New York State IPM Program

National Healthy Schools Day 2020

national healthy schools header

THE NATIONAL HEALTHY SCHOOL DAY Organization shares this: Most schools and childcares are closed. They can work NOW towards healthier facilities for all children when they re-open. National #HealthySchoolsDay is April 7 and the theme is COVID19 and the impact on children.  .

National #HealthySchoolsDay is Tuesday, April 7. “This annual day of focus on the environmental health of children and schools has never been more important and school outreach has never been more important to children and their families.” Join us this year on putting school health in the spotlight: www.NationalHealthySchoolsDay.org

During the pandemic, we thank all our schools for their new work to educate and feed children. They can also use their buildings and grounds workers to fix up the physical environment for when schools reopen. See Resources and tips at http://healthyschools.org/National-Healthy-Schools-Day/Plan-Your-Activity.

During National #HealthySchoolsDay in Public Health Week, and every week, we can all work hard to make children’s lives better. www.NationalHealthySchoolsDay.org

Worried about the COVID at school? For #HealthySchoolsDay, share our unique Resources on cleaning and disinfecting schools and childcares.  https://tinyurl.com/u4cbxfm

green cartoon banner saying we support healthy schools day

The New York State Integrated Pest Management Program of Cornell University is a Partner of the 18th annual National Healthy Schools Day 2020! Together we can make an impact and spread awareness for the importance of healthy school and childcare environment. See http://nationalhealthyschoolsday.org and register an activity today!

It is easier to work on empty buildings. While schools and childcare facilities are closed let’s get messy but important jobs done.

See Resources and tips at http://healthyschools.org/National-Healthy-Schools-Day/Plan-Your-Activity.

RECENTLY, the NYSIPM Program created three blog posts to help school administrators, building maintenance directors and staff, and custodians find resources reminding them of the importance of MONITORING, EXCLUSION and SANITATION to reduce SCHOOL PESTS.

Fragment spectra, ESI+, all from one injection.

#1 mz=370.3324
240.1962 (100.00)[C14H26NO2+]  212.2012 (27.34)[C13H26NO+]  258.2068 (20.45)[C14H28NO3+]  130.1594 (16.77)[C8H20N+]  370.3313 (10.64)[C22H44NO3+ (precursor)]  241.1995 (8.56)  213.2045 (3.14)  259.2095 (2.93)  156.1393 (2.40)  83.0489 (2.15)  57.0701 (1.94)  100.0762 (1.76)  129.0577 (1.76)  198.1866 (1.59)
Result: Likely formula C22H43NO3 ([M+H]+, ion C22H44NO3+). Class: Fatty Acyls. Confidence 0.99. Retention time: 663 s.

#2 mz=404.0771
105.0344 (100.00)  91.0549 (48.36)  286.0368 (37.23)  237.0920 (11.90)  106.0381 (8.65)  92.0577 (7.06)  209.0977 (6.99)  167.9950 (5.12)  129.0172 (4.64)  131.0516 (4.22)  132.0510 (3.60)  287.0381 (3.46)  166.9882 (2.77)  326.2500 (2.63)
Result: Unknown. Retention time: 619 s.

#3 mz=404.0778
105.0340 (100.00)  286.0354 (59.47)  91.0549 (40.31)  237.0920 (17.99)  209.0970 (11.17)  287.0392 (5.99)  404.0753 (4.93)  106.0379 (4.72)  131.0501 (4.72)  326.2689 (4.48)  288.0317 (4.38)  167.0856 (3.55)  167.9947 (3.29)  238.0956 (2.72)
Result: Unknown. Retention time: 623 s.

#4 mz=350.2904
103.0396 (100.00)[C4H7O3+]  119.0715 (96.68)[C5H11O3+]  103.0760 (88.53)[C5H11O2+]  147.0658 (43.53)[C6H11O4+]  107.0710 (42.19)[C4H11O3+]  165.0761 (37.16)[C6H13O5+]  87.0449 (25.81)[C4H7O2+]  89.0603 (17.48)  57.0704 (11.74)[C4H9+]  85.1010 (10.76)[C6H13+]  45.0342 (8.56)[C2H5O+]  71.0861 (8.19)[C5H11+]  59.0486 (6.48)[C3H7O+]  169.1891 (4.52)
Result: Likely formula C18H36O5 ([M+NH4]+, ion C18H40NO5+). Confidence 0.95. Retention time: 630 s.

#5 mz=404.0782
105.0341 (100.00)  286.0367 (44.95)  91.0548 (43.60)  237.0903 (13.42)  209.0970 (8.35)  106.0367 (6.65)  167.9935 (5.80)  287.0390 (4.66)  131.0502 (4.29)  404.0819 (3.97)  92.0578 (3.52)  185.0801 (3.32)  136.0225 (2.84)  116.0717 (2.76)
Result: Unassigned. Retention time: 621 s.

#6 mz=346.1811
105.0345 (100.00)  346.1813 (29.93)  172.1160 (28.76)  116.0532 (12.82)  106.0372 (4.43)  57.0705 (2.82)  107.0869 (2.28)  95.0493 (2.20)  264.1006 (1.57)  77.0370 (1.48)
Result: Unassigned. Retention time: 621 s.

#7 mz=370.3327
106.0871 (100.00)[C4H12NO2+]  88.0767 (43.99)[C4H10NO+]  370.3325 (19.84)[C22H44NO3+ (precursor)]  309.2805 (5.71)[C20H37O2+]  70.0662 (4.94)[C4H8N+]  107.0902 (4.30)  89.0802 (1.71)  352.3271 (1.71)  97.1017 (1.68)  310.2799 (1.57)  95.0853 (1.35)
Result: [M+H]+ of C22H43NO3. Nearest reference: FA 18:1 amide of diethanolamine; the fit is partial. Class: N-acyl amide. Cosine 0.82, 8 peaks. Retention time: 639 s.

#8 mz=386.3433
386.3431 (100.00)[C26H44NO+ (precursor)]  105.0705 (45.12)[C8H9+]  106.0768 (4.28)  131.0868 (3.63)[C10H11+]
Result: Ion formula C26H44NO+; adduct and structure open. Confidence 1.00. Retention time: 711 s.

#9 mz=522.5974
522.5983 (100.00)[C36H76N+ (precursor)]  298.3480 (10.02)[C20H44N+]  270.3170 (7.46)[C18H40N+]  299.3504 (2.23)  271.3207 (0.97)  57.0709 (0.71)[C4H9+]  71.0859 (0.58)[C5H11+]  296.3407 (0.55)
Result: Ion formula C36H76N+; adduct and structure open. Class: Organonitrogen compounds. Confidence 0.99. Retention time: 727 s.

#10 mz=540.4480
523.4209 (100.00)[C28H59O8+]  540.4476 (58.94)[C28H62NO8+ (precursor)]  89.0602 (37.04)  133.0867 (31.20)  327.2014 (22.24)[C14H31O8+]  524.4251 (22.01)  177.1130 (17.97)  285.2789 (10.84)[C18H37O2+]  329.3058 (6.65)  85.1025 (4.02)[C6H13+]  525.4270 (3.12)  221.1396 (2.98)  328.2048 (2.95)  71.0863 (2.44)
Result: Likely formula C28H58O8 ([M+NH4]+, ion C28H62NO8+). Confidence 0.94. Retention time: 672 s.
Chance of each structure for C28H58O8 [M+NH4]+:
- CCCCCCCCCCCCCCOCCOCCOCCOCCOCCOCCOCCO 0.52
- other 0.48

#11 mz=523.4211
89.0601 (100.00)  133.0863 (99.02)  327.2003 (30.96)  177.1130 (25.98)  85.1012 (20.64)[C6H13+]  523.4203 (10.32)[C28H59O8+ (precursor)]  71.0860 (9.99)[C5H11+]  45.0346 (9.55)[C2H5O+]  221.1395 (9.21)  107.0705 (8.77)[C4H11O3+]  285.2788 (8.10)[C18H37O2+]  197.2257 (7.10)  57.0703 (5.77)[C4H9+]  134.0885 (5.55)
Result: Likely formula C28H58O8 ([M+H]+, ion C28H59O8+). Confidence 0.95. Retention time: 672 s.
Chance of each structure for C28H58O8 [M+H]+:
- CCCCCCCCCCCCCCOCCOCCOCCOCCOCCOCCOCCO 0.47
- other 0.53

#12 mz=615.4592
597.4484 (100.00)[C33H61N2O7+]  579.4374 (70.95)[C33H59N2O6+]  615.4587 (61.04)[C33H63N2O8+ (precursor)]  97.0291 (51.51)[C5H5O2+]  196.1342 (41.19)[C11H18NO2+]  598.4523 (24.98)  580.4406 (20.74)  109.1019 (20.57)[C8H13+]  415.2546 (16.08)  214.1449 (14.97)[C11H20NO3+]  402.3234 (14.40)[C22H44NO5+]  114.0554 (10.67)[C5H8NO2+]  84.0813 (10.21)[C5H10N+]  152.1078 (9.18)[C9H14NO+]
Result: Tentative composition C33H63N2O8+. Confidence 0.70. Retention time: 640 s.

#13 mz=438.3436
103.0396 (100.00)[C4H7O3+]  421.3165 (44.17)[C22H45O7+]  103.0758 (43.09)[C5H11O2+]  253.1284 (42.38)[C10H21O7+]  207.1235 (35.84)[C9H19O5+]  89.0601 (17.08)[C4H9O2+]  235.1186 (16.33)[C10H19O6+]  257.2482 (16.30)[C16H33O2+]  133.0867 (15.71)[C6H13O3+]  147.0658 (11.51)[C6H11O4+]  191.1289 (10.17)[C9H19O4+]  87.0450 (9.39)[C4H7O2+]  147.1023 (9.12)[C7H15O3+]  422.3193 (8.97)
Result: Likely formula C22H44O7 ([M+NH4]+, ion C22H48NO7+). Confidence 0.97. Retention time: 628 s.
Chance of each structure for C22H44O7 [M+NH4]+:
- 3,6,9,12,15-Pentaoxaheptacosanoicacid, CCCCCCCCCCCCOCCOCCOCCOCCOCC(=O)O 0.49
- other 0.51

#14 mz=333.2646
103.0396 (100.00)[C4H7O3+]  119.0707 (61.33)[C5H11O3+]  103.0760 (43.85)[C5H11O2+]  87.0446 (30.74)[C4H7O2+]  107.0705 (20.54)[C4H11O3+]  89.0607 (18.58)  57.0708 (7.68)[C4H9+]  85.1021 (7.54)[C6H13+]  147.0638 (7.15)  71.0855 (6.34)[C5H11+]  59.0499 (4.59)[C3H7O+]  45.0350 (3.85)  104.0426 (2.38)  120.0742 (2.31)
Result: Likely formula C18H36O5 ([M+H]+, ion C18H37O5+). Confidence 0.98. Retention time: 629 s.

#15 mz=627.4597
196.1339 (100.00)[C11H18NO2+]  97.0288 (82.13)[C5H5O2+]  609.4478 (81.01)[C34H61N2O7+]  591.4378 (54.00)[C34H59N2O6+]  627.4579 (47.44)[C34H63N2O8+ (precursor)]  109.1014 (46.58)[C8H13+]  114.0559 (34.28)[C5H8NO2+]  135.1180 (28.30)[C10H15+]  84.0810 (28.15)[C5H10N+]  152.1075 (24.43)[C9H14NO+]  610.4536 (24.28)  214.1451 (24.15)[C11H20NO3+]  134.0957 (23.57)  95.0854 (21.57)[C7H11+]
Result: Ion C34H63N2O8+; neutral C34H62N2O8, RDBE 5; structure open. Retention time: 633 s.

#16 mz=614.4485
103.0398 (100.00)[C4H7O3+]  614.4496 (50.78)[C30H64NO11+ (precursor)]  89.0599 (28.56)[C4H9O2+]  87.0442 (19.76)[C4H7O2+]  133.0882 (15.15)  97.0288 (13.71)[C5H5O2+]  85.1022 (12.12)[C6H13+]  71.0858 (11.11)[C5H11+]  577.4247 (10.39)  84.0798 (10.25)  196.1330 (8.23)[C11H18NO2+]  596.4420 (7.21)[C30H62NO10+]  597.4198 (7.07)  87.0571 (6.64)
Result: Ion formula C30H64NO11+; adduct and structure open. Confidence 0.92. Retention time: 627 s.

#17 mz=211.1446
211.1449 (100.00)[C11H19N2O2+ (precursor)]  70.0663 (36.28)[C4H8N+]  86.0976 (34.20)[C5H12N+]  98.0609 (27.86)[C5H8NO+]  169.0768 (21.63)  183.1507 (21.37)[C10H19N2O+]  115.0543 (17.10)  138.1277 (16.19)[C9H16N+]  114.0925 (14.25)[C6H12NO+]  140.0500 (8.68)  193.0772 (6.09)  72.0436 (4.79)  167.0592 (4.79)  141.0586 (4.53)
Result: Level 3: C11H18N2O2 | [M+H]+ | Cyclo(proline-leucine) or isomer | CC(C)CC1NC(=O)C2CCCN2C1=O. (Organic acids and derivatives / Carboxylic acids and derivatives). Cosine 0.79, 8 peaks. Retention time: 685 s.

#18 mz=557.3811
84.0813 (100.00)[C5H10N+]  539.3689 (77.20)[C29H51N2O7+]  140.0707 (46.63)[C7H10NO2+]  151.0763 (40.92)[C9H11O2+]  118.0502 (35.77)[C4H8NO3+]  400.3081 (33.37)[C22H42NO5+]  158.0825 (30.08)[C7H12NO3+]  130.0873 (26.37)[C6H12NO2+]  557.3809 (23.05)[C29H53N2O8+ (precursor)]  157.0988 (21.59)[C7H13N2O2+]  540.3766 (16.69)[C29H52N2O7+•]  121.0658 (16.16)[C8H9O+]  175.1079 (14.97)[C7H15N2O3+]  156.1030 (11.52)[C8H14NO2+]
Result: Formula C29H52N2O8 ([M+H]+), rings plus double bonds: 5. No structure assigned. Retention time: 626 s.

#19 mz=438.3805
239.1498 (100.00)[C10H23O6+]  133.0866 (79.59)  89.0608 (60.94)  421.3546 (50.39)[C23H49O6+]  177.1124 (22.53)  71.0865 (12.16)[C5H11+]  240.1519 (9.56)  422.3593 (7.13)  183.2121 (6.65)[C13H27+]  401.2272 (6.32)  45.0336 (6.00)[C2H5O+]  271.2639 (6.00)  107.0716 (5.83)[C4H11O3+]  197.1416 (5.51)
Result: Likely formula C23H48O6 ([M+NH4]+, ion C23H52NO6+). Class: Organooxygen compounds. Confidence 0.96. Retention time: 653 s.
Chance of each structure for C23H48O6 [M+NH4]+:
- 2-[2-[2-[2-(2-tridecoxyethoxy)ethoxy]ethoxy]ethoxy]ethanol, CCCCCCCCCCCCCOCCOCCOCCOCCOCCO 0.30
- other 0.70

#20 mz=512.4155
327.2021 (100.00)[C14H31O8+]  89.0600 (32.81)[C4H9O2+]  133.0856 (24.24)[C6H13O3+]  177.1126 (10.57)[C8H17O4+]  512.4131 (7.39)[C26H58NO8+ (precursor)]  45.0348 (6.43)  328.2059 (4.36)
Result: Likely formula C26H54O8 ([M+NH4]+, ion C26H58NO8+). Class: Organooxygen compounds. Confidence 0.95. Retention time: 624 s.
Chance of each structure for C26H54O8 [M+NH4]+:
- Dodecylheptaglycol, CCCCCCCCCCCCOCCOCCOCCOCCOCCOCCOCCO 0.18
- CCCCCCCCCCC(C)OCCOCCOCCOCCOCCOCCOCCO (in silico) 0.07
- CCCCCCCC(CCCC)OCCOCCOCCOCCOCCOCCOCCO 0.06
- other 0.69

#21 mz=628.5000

Here are our links:

Post #1 MONITORING

photo shows someone checking an insect trap for signs of activity inside a school kitchen.

Without monitoring, schools are unable to access pest activity.

Post #2 EXCLUSION

photo of gap around pipe filled in to exclude pests

Closing gaps near utilities withe proper fill is key to keeping pests out.

Post #3 SANITATION

Photo shows metal storage shelves with proper spacing and pest-resistant storage of food items. Spacing the metal shelves in a way that allows cleaning and reduces pest habitat

Keeping stored food on well-spaced shelves, out of cardboard when possible, and in pest proof containers is key to reducing pest habitat.

NYSIPM IS PROUD TO BE PART of the NORTHEASTERN IPM CENTER‘S School Working Group, and the BEST MANAGEMENT PRACTICES FOR SCHOOL IPM WEBSITE.

photo shows a screen shot of the front page of the school best management practices website

Visit and bookmark this School IPM Best Practices website, with resources for school nurses, administrators, teachers, staff, parents, custodial and building maintenance staff, school grounds managers, athletic directors and pest management contractors.

To learn more about the great work done nationwide, follow these links:

www.HealthySchools.org   – who we are, what you can do, help for parents and others

www.CleaningforHealthySchools.org –  green and healthy products

www.NationalHealthySchoolsDay.org – since 2002, join us for the 18th annual on April 7, 2020

 

Author: Debra E. Marvin

Community IPM Program Assistant for Schools, Daycare and Horticulture. New York State Integrated Pest Management Program, Cornell University, New York State Agricultural Experiment Station, 630 W. North Street, Geneva, NY 14456 Email: dem35@cornell.edu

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